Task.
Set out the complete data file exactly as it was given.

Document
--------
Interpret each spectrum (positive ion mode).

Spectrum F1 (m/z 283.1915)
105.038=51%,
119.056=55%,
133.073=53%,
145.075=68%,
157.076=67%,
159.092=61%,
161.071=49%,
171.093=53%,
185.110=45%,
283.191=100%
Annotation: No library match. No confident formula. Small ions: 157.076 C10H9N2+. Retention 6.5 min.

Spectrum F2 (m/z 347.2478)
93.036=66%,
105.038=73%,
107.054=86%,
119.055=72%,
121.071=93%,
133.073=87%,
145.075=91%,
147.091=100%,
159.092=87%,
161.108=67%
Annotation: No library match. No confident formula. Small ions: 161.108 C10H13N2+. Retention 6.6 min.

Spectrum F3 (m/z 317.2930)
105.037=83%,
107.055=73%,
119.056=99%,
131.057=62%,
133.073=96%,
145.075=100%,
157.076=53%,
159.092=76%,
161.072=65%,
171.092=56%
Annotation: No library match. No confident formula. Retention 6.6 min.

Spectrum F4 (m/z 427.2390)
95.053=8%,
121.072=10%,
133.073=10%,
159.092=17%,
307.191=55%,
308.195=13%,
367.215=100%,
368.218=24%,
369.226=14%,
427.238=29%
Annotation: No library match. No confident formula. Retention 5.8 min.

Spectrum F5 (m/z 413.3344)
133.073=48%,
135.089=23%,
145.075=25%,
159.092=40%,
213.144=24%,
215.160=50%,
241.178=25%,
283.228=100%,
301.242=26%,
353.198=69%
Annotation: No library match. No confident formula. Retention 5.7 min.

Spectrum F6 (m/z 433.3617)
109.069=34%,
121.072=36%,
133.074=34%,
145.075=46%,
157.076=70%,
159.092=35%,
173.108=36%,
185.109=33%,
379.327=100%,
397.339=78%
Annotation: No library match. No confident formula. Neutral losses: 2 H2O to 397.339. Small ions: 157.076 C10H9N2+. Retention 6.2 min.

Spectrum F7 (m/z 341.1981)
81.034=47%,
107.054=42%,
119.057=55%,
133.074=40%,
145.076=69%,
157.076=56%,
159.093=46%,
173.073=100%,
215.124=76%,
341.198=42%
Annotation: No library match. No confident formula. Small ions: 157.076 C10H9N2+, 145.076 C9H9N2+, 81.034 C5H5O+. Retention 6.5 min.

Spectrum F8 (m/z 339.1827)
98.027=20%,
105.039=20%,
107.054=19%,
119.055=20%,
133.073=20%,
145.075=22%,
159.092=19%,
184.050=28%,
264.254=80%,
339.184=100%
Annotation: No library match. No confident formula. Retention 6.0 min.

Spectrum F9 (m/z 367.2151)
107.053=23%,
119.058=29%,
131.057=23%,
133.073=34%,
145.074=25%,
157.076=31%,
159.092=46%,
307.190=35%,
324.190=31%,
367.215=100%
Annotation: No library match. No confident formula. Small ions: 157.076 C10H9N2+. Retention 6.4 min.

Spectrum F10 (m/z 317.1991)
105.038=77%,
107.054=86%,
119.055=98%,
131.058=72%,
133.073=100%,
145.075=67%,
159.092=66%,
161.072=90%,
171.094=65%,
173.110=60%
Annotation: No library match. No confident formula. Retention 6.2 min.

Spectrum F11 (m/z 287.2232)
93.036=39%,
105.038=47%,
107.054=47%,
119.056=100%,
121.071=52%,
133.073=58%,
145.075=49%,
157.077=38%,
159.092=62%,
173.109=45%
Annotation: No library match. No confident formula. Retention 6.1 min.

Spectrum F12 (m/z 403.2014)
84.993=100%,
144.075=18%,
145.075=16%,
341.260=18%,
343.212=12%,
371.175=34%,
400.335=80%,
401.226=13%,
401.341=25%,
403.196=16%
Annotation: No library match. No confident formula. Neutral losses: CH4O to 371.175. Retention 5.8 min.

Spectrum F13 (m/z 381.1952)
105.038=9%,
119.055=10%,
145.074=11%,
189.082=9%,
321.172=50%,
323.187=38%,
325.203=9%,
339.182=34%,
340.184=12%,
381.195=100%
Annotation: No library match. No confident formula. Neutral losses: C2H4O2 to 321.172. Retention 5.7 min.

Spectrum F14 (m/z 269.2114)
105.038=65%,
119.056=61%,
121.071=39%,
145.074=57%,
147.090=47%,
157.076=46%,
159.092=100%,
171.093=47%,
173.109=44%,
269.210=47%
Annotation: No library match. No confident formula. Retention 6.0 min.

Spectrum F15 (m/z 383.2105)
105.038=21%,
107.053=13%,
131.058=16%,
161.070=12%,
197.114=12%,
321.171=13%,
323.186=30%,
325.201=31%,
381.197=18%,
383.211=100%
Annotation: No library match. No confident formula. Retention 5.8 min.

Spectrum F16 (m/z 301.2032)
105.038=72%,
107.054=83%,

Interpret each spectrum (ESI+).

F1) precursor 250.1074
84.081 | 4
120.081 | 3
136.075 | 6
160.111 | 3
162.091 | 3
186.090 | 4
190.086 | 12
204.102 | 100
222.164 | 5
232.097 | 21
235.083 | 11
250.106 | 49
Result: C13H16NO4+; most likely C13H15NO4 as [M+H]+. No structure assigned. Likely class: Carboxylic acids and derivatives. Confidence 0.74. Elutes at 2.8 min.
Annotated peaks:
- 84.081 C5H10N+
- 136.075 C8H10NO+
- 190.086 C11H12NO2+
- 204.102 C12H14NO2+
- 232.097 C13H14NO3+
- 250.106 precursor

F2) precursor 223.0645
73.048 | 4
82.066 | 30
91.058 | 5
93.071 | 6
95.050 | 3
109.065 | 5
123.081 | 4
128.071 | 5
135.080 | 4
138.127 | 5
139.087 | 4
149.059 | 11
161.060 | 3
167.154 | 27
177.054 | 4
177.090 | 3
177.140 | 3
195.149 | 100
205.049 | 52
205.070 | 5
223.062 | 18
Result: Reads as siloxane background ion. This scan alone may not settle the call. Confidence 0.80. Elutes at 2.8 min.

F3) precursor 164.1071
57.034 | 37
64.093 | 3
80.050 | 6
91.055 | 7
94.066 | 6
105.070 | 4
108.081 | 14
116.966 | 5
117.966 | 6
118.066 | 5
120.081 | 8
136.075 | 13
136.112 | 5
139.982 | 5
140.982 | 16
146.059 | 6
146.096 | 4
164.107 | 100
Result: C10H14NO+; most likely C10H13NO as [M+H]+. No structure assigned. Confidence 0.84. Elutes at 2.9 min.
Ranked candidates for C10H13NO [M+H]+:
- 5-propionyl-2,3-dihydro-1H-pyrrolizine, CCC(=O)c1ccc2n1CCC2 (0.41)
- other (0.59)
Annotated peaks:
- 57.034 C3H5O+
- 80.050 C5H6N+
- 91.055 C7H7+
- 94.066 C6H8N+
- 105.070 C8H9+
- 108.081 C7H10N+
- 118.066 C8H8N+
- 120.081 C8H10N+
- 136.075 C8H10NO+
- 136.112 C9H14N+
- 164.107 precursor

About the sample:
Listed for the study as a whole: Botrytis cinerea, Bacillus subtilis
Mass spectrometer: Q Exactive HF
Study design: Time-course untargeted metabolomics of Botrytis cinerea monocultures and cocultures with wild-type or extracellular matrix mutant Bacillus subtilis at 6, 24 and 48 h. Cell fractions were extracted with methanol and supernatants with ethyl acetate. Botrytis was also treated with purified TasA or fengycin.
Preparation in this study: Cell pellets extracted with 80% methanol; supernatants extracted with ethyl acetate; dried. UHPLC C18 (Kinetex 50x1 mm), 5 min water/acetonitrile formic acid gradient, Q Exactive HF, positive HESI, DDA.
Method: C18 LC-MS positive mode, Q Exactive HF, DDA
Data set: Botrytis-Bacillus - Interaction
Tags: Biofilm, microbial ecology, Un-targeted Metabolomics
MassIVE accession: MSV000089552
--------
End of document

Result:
Interpret each spectrum (positive ion mode).

Spectrum F1 (m/z 283.1915)
105.038=51%,
119.056=55%,
133.073=53%,
145.075=68%,
157.076=67%,
159.092=61%,
161.071=49%,
171.093=53%,
185.110=45%,
283.191=100%
Annotation: No library match. No confident formula. Small ions: 157.076 C10H9N2+. Retention 6.5 min.

Spectrum F2 (m/z 347.2478)
93.036=66%,
105.038=73%,
107.054=86%,
119.055=72%,
121.071=93%,
133.073=87%,
145.075=91%,
147.091=100%,
159.092=87%,
161.108=67%
Annotation: No library match. No confident formula. Small ions: 161.108 C10H13N2+. Retention 6.6 min.

Spectrum F3 (m/z 317.2930)
105.037=83%,
107.055=73%,
119.056=99%,
131.057=62%,
133.073=96%,
145.075=100%,
157.076=53%,
159.092=76%,
161.072=65%,
171.092=56%
Annotation: No library match. No confident formula. Retention 6.6 min.

Spectrum F4 (m/z 427.2390)
95.053=8%,
121.072=10%,
133.073=10%,
159.092=17%,
307.191=55%,
308.195=13%,
367.215=100%,
368.218=24%,
369.226=14%,
427.238=29%
Annotation: No library match. No confident formula. Retention 5.8 min.

Spectrum F5 (m/z 413.3344)
133.073=48%,
135.089=23%,
145.075=25%,
159.092=40%,
213.144=24%,
215.160=50%,
241.178=25%,
283.228=100%,
301.242=26%,
353.198=69%
Annotation: No library match. No confident formula. Retention 5.7 min.

Spectrum F6 (m/z 433.3617)
109.069=34%,
121.072=36%,
133.074=34%,
145.075=46%,
157.076=70%,
159.092=35%,
173.108=36%,
185.109=33%,
379.327=100%,
397.339=78%
Annotation: No library match. No confident formula. Neutral losses: 2 H2O to 397.339. Small ions: 157.076 C10H9N2+. Retention 6.2 min.

Spectrum F7 (m/z 341.1981)
81.034=47%,
107.054=42%,
119.057=55%,
133.074=40%,
145.076=69%,
157.076=56%,
159.093=46%,
173.073=100%,
215.124=76%,
341.198=42%
Annotation: No library match. No confident formula. Small ions: 157.076 C10H9N2+, 145.076 C9H9N2+, 81.034 C5H5O+. Retention 6.5 min.

Spectrum F8 (m/z 339.1827)
98.027=20%,
105.039=20%,
107.054=19%,
119.055=20%,
133.073=20%,
145.075=22%,
159.092=19%,
184.050=28%,
264.254=80%,
339.184=100%
Annotation: No library match. No confident formula. Retention 6.0 min.

Spectrum F9 (m/z 367.2151)
107.053=23%,
119.058=29%,
131.057=23%,
133.073=34%,
145.074=25%,
157.076=31%,
159.092=46%,
307.190=35%,
324.190=31%,
367.215=100%
Annotation: No library match. No confident formula. Small ions: 157.076 C10H9N2+. Retention 6.4 min.

Spectrum F10 (m/z 317.1991)
105.038=77%,
107.054=86%,
119.055=98%,
131.058=72%,
133.073=100%,
145.075=67%,
159.092=66%,
161.072=90%,
171.094=65%,
173.110=60%
Annotation: No library match. No confident formula. Retention 6.2 min.

Spectrum F11 (m/z 287.2232)
93.036=39%,
105.038=47%,
107.054=47%,
119.056=100%,
121.071=52%,
133.073=58%,
145.075=49%,
157.077=38%,
159.092=62%,
173.109=45%
Annotation: No library match. No confident formula. Retention 6.1 min.

Spectrum F12 (m/z 403.2014)
84.993=100%,
144.075=18%,
145.075=16%,
341.260=18%,
343.212=12%,
371.175=34%,
400.335=80%,
401.226=13%,
401.341=25%,
403.196=16%
Annotation: No library match. No confident formula. Neutral losses: CH4O to 371.175. Retention 5.8 min.

Spectrum F13 (m/z 381.1952)
105.038=9%,
119.055=10%,
145.074=11%,
189.082=9%,
321.172=50%,
323.187=38%,
325.203=9%,
339.182=34%,
340.184=12%,
381.195=100%
Annotation: No library match. No confident formula. Neutral losses: C2H4O2 to 321.172. Retention 5.7 min.

Spectrum F14 (m/z 269.2114)
105.038=65%,
119.056=61%,
121.071=39%,
145.074=57%,
147.090=47%,
157.076=46%,
159.092=100%,
171.093=47%,
173.109=44%,
269.210=47%
Annotation: No library match. No confident formula. Retention 6.0 min.

Spectrum F15 (m/z 383.2105)
105.038=21%,
107.053=13%,
131.058=16%,
161.070=12%,
197.114=12%,
321.171=13%,
323.186=30%,
325.201=31%,
381.197=18%,
383.211=100%
Annotation: No library match. No confident formula. Retention 5.8 min.

Spectrum F16 (m/z 301.2032)
105.038=72%,
107.054=83%,

Interpret each spectrum (ESI+).

F1) precursor 250.1074
84.081 | 4
120.081 | 3
136.075 | 6
160.111 | 3
162.091 | 3
186.090 | 4
190.086 | 12
204.102 | 100
222.164 | 5
232.097 | 21
235.083 | 11
250.106 | 49
Result: C13H16NO4+; most likely C13H15NO4 as [M+H]+. No structure assigned. Likely class: Carboxylic acids and derivatives. Confidence 0.74. Elutes at 2.8 min.
Annotated peaks:
- 84.081 C5H10N+
- 136.075 C8H10NO+
- 190.086 C11H12NO2+
- 204.102 C12H14NO2+
- 232.097 C13H14NO3+
- 250.106 precursor

F2) precursor 223.0645
73.048 | 4
82.066 | 30
91.058 | 5
93.071 | 6
95.050 | 3
109.065 | 5
123.081 | 4
128.071 | 5
135.080 | 4
138.127 | 5
139.087 | 4
149.059 | 11
161.060 | 3
167.154 | 27
177.054 | 4
177.090 | 3
177.140 | 3
195.149 | 100
205.049 | 52
205.070 | 5
223.062 | 18
Result: Reads as siloxane background ion. This scan alone may not settle the call. Confidence 0.80. Elutes at 2.8 min.

F3) precursor 164.1071
57.034 | 37
64.093 | 3
80.050 | 6
91.055 | 7
94.066 | 6
105.070 | 4
108.081 | 14
116.966 | 5
117.966 | 6
118.066 | 5
120.081 | 8
136.075 | 13
136.112 | 5
139.982 | 5
140.982 | 16
146.059 | 6
146.096 | 4
164.107 | 100
Result: C10H14NO+; most likely C10H13NO as [M+H]+. No structure assigned. Confidence 0.84. Elutes at 2.9 min.
Ranked candidates for C10H13NO [M+H]+:
- 5-propionyl-2,3-dihydro-1H-pyrrolizine, CCC(=O)c1ccc2n1CCC2 (0.41)
- other (0.59)
Annotated peaks:
- 57.034 C3H5O+
- 80.050 C5H6N+
- 91.055 C7H7+
- 94.066 C6H8N+
- 105.070 C8H9+
- 108.081 C7H10N+
- 118.066 C8H8N+
- 120.081 C8H10N+
- 136.075 C8H10NO+
- 136.112 C9H14N+
- 164.107 precursor

About the sample:
Listed for the study as a whole: Botrytis cinerea, Bacillus subtilis
Mass spectrometer: Q Exactive HF
Study design: Time-course untargeted metabolomics of Botrytis cinerea monocultures and cocultures with wild-type or extracellular matrix mutant Bacillus subtilis at 6, 24 and 48 h. Cell fractions were extracted with methanol and supernatants with ethyl acetate. Botrytis was also treated with purified TasA or fengycin.
Preparation in this study: Cell pellets extracted with 80% methanol; supernatants extracted with ethyl acetate; dried. UHPLC C18 (Kinetex 50x1 mm), 5 min water/acetonitrile formic acid gradient, Q Exactive HF, positive HESI, DDA.
Method: C18 LC-MS positive mode, Q Exactive HF, DDA
Data set: Botrytis-Bacillus - Interaction
Tags: Biofilm, microbial ecology, Un-targeted Metabolomics
MassIVE accession: MSV000089552